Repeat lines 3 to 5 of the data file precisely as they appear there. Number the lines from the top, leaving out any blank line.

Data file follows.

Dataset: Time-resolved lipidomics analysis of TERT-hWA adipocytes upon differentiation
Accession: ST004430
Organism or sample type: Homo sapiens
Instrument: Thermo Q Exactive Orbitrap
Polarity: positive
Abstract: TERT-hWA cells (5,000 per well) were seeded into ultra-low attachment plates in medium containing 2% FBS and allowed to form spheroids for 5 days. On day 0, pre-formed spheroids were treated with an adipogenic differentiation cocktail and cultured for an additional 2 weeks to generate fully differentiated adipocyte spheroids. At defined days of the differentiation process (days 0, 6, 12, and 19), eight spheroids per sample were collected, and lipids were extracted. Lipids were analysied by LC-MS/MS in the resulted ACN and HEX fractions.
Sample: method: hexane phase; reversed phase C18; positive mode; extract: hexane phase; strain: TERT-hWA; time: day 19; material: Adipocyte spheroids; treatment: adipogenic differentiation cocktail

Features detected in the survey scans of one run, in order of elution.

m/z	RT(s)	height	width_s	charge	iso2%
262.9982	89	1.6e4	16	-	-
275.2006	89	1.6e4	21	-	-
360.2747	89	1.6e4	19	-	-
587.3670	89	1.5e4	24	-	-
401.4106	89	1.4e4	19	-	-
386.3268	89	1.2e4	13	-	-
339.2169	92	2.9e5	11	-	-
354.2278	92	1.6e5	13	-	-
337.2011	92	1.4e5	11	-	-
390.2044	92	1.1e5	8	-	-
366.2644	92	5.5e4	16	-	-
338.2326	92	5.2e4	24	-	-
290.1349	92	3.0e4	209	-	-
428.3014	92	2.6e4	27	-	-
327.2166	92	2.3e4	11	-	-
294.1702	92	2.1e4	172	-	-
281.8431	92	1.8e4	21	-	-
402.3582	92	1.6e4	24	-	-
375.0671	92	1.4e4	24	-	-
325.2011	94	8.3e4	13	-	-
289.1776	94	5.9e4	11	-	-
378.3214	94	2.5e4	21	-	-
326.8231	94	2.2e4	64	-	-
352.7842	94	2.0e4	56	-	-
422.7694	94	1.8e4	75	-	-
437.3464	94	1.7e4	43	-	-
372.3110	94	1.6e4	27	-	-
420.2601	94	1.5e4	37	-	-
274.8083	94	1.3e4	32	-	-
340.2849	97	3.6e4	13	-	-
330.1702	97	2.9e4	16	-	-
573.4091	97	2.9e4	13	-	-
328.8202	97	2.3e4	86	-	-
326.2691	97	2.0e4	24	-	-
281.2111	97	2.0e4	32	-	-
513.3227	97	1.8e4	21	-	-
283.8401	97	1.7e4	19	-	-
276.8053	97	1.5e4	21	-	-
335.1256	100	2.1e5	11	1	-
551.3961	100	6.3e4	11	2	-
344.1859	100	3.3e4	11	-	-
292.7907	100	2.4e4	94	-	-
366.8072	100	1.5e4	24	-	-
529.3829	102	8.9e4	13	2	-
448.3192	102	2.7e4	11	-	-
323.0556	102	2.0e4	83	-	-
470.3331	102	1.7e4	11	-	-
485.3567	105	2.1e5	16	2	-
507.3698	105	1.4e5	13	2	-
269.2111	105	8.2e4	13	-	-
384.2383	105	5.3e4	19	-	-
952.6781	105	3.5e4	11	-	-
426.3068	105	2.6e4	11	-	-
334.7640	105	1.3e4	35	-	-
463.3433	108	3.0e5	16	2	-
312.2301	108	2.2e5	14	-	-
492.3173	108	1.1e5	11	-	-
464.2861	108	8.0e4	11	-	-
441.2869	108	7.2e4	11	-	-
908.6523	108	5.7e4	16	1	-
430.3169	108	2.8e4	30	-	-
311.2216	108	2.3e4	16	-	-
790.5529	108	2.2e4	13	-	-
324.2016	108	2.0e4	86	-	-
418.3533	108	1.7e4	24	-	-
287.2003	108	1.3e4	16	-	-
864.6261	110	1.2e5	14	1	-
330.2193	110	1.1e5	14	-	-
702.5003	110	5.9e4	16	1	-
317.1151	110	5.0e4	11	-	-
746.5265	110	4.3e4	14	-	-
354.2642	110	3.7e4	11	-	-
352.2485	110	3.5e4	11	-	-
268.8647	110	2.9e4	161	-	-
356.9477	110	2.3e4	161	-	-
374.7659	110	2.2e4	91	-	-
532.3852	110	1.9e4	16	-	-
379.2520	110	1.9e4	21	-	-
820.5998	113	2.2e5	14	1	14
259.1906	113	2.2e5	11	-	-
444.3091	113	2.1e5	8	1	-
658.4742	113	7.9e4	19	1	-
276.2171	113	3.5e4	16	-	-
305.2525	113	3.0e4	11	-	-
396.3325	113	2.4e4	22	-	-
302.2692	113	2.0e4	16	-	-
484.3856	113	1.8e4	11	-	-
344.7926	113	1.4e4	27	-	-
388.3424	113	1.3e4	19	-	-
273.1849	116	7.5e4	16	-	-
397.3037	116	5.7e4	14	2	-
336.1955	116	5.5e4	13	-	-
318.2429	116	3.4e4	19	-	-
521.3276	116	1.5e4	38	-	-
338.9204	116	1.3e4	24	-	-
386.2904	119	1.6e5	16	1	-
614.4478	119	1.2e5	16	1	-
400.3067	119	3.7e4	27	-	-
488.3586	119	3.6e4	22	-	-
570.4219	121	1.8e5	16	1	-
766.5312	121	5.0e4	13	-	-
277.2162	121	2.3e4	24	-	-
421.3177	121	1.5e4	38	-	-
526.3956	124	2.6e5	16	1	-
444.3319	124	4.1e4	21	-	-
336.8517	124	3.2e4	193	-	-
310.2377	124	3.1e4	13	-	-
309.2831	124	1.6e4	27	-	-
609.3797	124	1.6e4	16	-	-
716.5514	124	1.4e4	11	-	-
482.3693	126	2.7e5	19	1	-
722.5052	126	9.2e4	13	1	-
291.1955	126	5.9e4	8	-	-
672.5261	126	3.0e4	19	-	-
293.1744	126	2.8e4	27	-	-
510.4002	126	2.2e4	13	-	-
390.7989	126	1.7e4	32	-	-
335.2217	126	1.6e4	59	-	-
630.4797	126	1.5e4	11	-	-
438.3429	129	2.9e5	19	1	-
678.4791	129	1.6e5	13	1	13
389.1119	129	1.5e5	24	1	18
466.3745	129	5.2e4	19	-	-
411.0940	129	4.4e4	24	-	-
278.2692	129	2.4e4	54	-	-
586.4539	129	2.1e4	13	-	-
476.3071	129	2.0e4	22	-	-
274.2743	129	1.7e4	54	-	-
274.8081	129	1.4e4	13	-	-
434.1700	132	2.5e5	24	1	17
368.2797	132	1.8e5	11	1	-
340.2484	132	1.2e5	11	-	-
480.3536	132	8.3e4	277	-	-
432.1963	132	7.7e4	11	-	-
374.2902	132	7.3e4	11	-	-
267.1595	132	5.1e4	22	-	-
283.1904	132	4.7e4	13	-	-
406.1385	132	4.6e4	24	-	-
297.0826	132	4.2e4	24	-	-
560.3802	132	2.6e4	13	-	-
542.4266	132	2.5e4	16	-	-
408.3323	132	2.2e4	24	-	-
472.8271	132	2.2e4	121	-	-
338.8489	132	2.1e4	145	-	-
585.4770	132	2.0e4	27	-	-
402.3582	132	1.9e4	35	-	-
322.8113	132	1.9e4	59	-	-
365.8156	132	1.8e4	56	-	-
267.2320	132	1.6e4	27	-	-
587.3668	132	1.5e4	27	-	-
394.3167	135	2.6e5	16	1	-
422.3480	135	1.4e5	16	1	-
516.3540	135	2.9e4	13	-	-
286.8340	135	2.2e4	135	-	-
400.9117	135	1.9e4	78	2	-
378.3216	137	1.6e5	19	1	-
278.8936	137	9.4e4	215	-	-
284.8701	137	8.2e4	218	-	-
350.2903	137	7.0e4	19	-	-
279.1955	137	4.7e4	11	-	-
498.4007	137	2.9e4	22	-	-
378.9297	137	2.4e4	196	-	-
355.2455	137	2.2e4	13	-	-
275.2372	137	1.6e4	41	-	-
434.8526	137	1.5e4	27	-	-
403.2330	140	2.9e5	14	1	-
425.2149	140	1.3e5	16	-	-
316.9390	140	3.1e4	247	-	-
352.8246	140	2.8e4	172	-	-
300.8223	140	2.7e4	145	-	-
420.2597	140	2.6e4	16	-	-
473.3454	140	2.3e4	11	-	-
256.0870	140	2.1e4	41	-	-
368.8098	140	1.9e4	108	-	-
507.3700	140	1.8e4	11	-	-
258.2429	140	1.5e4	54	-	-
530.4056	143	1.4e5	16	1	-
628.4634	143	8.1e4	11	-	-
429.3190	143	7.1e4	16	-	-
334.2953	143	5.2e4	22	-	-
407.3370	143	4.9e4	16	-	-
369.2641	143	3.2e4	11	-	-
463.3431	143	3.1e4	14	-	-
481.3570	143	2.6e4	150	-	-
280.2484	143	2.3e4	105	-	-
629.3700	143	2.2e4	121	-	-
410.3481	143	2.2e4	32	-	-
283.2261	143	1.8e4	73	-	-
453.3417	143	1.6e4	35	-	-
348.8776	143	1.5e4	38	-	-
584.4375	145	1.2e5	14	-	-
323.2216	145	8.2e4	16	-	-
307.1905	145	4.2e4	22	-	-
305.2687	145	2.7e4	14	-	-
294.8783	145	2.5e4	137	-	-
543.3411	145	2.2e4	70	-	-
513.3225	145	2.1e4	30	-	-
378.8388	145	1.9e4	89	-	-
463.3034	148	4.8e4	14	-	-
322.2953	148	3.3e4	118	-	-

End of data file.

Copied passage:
Organism or sample type: Homo sapiens
Instrument: Thermo Q Exactive Orbitrap
Polarity: positive